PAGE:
Wyoming public schools are implementing a curriculum that gives computer science a place among major subjects of study.

New standards drafted by a team of statewide education professionals aim to introduce the basics of the subject at the elementary level and provide students with computer literacy that leaves them prepared for a tech-driven world.

“It has been like the Wild West of teaching with computer science as long as classes have been being taught,” said associate professor Andrea Burrows at the University of Wyoming School of Education, who helped draft the initial set of new computer science standards. “Where other disciplines were regulated, computer science was an open bag. There was no definition of what it was or where you were going until you got to a very top-tier level.”

Burros said having defined curricular descriptions helps increase understanding that computer science is more than simply using technology, but understanding how it works beyond the capacity of a casual consumer.

“If we aren’t moving forward as a state, (we’re) putting our students at risk – more than we should,” Burrows said, adding there are no assessments connected to the new standards at this time. “These standards allow us to address what we are and are not doing.”

While the integration of technologies and computer science has been a natural progression in society, it takes a concentrated effort for those changes to reverberate through the educational system.

Wyoming Department of Education Student and Teacher Resource Team Supervisor Laurel Ballard said her organization has two roles in implementing new curriculum standards.

“In addition to working on standards and running down tracks, we also support the districts,” she said. “How do we teach computer science when there are few computer science teachers in the state? How do we create this at an elementary level where there are no electives? We have to figure out how to plan time and resources.”

Laurie Hernandez, WDE director of standards and assessment, said figuring out a game plan to move forward means different things at different grade levels. She said implementation of the standards is being felt the most by teachers at the elementary level, who are being required to gain additional certifications on top of their existing continuing education.

“At the elementary level, emphasis is on giving foundational skills and exposure,” Hernandez said. “One concern we have seen is that elementary teachers see another demand coming at them that they don’t feel prepared for.”

Since their inception, the proposed standards have been written and rewritten to reflect developmentally appropriate goals for various grade levels. Goals for the end of second grade include foundational concepts, like understanding, and using cybersecurity and applications to collect or present information. By high school graduation, students are expected to be able to create computer programs using sequencing, debugging and documenting the evolution of an artifact.

“The way originally written, it was broken down very detailed to give teachers examples, and I think that backfired when people looked at it because it looked overwhelming,” said Burrows. “With the rewrites, I believe there have been ideas combined and made to go across some grade levels so it seems more achievable.”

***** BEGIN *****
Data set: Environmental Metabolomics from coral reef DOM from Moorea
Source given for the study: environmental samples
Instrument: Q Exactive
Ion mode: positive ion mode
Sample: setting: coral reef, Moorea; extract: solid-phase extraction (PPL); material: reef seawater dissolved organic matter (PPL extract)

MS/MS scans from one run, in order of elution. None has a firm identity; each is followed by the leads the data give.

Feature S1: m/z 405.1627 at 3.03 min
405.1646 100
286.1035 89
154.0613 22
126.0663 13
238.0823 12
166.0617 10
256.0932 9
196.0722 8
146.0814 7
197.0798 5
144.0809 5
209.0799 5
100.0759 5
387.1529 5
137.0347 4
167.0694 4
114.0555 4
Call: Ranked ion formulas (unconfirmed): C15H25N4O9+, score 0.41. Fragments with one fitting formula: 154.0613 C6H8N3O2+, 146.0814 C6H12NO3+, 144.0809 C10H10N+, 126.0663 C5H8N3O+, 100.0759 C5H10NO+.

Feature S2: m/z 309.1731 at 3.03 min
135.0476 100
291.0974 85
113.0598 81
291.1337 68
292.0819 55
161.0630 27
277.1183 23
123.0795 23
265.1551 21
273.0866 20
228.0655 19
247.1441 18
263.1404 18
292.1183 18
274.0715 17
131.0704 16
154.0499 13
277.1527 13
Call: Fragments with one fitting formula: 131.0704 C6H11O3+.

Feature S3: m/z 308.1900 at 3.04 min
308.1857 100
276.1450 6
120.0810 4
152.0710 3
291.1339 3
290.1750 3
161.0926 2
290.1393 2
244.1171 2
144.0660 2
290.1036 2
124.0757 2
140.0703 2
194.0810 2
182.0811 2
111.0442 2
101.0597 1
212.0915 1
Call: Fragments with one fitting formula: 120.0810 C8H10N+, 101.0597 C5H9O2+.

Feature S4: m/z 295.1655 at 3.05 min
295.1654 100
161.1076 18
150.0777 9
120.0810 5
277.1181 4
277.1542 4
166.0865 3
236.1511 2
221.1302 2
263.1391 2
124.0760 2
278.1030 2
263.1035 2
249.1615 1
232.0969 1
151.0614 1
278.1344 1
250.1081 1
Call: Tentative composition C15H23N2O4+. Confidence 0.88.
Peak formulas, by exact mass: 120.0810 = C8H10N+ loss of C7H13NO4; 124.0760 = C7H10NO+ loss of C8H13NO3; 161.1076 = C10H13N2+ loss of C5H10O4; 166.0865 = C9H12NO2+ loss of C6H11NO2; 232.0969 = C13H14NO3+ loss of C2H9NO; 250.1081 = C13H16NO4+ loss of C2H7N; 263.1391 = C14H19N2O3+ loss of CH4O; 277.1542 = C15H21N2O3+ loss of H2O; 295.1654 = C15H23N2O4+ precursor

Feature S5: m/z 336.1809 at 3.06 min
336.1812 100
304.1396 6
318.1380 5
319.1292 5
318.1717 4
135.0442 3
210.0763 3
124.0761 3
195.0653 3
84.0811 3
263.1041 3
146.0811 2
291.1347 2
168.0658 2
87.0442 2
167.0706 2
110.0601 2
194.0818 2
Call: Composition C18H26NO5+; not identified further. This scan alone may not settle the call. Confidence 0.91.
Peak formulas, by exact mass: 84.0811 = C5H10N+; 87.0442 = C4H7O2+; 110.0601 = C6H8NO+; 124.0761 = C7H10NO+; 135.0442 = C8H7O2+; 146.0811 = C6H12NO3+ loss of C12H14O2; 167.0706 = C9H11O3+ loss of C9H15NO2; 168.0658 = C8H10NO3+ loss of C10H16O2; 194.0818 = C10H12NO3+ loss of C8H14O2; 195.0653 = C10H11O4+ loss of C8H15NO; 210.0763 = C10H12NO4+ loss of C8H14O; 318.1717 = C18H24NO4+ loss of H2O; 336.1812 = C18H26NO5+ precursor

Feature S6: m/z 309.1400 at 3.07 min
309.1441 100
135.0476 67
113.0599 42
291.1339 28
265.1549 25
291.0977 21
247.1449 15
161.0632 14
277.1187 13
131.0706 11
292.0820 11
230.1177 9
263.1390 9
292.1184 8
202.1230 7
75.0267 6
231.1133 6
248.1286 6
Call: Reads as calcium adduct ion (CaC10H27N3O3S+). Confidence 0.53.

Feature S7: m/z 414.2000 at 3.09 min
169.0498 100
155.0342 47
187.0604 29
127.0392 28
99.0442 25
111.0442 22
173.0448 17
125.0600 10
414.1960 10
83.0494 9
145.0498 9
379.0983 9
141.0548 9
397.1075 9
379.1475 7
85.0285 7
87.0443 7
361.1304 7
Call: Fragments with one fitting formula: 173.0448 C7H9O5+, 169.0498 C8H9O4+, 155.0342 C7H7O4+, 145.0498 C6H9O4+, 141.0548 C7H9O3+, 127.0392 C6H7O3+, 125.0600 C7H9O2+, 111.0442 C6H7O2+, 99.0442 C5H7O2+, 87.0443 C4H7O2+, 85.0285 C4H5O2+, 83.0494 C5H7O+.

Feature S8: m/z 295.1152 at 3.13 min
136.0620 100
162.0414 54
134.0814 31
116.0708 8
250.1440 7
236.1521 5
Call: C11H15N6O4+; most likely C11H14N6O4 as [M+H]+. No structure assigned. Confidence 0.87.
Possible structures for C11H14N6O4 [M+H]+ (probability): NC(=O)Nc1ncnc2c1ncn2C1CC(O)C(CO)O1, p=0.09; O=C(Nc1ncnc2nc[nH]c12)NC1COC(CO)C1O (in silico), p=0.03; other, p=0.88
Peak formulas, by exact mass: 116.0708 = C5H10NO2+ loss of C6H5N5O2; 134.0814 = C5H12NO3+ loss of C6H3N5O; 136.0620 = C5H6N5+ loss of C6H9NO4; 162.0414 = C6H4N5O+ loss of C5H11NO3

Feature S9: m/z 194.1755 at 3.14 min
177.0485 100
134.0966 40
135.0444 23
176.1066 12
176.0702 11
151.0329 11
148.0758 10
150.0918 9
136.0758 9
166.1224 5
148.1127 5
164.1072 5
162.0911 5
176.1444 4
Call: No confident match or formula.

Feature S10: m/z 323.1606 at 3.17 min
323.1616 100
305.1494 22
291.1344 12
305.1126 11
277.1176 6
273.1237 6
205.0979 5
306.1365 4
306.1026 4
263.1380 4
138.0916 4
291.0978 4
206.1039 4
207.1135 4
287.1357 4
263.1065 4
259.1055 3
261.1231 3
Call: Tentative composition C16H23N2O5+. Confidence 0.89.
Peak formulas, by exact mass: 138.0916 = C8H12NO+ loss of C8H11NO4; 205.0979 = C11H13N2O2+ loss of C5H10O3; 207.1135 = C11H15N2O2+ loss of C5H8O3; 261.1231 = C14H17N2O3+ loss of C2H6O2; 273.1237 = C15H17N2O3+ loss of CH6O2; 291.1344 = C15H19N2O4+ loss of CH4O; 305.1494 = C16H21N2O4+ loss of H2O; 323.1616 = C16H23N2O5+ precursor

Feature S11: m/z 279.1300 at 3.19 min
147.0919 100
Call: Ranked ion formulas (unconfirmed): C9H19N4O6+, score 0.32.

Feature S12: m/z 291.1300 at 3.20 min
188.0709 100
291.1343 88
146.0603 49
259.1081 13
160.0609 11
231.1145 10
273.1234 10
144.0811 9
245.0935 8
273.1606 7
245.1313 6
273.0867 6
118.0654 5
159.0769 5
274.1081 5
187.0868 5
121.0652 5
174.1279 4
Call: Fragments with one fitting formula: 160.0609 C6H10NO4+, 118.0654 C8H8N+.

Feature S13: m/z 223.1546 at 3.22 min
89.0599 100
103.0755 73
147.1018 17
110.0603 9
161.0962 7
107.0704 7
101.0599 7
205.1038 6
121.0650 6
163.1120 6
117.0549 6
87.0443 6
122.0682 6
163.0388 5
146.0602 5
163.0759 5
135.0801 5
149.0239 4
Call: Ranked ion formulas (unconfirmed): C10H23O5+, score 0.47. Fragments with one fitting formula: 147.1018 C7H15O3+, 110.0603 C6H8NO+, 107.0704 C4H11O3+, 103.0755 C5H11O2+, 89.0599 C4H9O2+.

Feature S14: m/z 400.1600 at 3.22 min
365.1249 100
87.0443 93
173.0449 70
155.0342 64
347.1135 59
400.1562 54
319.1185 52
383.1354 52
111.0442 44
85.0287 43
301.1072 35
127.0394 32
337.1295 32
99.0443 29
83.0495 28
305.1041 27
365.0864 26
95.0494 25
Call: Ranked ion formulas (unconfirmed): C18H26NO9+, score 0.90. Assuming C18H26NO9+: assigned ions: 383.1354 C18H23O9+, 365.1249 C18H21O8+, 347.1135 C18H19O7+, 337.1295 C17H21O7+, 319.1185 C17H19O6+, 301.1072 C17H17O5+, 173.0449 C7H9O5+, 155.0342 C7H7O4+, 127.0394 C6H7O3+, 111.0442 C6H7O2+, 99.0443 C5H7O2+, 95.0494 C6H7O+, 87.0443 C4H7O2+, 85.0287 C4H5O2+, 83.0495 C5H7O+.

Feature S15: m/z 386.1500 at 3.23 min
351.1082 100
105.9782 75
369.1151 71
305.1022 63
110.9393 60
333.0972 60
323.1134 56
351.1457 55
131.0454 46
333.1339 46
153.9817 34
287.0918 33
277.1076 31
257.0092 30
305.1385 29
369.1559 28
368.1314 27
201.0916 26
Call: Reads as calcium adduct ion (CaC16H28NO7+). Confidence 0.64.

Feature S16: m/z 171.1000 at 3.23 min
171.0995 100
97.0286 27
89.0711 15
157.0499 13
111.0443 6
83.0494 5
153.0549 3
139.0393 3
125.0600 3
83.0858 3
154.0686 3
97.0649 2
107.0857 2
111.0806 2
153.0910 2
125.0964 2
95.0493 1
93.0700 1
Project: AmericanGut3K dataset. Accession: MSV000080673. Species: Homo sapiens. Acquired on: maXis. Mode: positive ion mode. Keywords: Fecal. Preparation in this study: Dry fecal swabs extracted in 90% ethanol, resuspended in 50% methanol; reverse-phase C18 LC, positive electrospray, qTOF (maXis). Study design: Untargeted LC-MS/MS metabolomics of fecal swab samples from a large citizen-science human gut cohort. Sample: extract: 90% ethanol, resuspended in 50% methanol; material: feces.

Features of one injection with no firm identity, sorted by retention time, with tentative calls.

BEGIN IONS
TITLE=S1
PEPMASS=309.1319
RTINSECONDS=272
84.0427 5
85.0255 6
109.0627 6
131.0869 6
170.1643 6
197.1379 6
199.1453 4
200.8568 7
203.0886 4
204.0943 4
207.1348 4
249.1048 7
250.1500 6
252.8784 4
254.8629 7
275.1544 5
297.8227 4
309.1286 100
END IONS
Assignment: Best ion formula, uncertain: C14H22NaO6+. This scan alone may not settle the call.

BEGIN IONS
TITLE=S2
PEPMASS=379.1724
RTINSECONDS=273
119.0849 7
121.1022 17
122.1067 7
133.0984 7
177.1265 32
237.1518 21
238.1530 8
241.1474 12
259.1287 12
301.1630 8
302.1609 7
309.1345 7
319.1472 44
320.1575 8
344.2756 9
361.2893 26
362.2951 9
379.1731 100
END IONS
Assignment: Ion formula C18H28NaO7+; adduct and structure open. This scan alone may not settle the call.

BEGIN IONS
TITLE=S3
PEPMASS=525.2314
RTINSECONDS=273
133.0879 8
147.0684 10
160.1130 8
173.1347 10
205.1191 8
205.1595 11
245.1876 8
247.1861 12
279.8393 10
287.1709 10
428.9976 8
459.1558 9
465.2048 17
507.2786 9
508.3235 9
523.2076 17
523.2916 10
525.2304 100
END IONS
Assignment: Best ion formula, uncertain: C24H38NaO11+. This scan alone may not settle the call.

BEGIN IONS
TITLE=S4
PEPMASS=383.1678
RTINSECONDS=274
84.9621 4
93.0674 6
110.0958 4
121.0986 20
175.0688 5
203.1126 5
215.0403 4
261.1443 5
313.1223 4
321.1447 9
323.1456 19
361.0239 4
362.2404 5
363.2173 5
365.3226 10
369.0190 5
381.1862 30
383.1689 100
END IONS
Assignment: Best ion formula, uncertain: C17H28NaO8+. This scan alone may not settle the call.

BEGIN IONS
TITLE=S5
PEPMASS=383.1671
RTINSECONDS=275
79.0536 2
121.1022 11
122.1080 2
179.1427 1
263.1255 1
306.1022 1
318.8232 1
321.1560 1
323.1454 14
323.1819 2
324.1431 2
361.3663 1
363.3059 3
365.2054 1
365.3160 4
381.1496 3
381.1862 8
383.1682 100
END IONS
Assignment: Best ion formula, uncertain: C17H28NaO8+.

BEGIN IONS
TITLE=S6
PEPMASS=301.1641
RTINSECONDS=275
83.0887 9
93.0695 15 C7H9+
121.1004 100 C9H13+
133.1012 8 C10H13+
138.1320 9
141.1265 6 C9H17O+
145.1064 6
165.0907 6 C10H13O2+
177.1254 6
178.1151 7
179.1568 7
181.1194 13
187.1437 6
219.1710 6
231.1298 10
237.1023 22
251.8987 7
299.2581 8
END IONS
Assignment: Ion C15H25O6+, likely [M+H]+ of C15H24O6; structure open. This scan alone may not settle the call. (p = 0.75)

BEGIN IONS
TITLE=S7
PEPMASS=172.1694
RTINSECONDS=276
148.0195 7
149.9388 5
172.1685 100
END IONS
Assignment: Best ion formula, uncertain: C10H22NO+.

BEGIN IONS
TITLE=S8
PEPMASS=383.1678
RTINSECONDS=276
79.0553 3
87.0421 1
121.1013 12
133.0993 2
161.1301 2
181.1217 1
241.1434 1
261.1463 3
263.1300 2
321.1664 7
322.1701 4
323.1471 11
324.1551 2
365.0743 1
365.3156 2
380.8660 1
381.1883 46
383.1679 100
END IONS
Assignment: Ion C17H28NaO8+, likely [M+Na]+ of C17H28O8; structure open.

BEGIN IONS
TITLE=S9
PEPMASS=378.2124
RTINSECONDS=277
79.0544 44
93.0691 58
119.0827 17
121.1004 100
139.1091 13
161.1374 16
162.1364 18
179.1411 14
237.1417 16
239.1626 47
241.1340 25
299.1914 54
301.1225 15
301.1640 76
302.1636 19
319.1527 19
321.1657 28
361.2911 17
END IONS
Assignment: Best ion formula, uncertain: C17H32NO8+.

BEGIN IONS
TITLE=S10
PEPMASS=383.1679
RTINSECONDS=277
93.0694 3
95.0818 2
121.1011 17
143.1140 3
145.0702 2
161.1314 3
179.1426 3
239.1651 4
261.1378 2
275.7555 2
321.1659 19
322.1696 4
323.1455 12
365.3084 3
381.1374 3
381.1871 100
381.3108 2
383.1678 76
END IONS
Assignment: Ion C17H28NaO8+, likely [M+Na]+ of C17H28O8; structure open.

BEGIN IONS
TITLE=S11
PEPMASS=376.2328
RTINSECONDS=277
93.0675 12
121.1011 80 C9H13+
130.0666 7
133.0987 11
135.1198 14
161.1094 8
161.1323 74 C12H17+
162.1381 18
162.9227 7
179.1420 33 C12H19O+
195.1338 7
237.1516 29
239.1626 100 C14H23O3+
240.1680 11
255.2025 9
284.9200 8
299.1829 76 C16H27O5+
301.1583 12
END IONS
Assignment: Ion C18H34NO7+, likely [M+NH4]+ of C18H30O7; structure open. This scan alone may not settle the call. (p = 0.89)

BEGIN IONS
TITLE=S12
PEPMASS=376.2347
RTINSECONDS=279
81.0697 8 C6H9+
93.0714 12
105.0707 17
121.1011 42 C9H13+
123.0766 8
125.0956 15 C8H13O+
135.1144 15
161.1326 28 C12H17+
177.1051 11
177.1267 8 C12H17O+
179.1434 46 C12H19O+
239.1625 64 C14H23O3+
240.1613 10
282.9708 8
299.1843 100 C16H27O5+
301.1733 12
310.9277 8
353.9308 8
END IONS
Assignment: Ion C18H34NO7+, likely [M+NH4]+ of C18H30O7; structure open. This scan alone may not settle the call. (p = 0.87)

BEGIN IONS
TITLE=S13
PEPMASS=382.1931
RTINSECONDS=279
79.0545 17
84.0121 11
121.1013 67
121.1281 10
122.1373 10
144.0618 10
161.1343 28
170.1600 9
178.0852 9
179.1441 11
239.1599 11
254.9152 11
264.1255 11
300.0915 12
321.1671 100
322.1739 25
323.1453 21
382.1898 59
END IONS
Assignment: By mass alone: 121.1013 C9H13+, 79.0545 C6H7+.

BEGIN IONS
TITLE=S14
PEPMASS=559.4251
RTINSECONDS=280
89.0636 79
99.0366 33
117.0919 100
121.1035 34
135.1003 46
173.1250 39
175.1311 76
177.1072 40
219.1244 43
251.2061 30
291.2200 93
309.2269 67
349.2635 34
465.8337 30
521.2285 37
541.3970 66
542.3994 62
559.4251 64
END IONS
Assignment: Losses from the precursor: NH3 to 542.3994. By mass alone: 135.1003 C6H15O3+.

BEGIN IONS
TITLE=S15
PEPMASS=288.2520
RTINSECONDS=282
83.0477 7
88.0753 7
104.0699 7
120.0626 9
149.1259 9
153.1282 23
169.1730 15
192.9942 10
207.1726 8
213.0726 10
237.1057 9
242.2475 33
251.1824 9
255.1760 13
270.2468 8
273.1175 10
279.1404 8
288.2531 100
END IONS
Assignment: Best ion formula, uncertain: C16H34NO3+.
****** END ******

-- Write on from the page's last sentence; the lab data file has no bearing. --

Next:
The standards include mandatory teaching points and enhanced skills that may or may not be achieved, depending on resources and staff available to individual districts. This concept has been a point of contention because Wyoming public schools, by law, are mandated to be uniform. During the final drafting phase of the new standards, the Wyoming Board of Education consulted the attorney general for an opinion regarding whether having priority and enhanced standards would stand up under a constitutional challenge.

The development and implementation of the new statewide standards has been slow to take off. First signed by then-Gov. Matt Mead nearly a year and a half ago, the state Board of Education submitted a final version of the standards to Gov. Mark Gordon on Nov. 22.

While there has certainly been a significant amount of apprehension about loading up more requirements at the elementary level, educators believe the new standards can be implemented without a drastic reworking of existing classroom concepts. Additionally, when teachers realized they were already doing much of what the new requirements call for, there has been a sense of relief.

“What we are finding is that they are already teaching the concepts, but they are not being intentional or deliberate about it,” Ballard said. “When they teach math, it’s about following a step-by-step process. In computer science, that’s debugging.”

Some of the elementary-level standards have been trimmed down, but the new standards still saddle already loaded elementary teachers with additional training, certification and curricular requirements, and educators across the state are in a rush to prepare for the 2022 implementation deadline.

In terms of introducing computer science at the elementary level, where there aren’t elective courses, schools around the state either work the new curriculum into a separate time block or incorporate it into existing projects.

“What we have seen this far in terms of the districts we are working with, we are amazed at how far they have been able to move in 18 months,” said Hernandez. “It’s impressive what they have done without the curriculum actually being formally in place.”

“In the end, the standards are absolutely what’s best for students, so that shouldn’t be up for debate,” Burrows said. “Our students deserve to graduate with a skill set that allows them to choose from a variety of majors. We want students to think critically and perform in a skill area, and those skill sets change with the world.”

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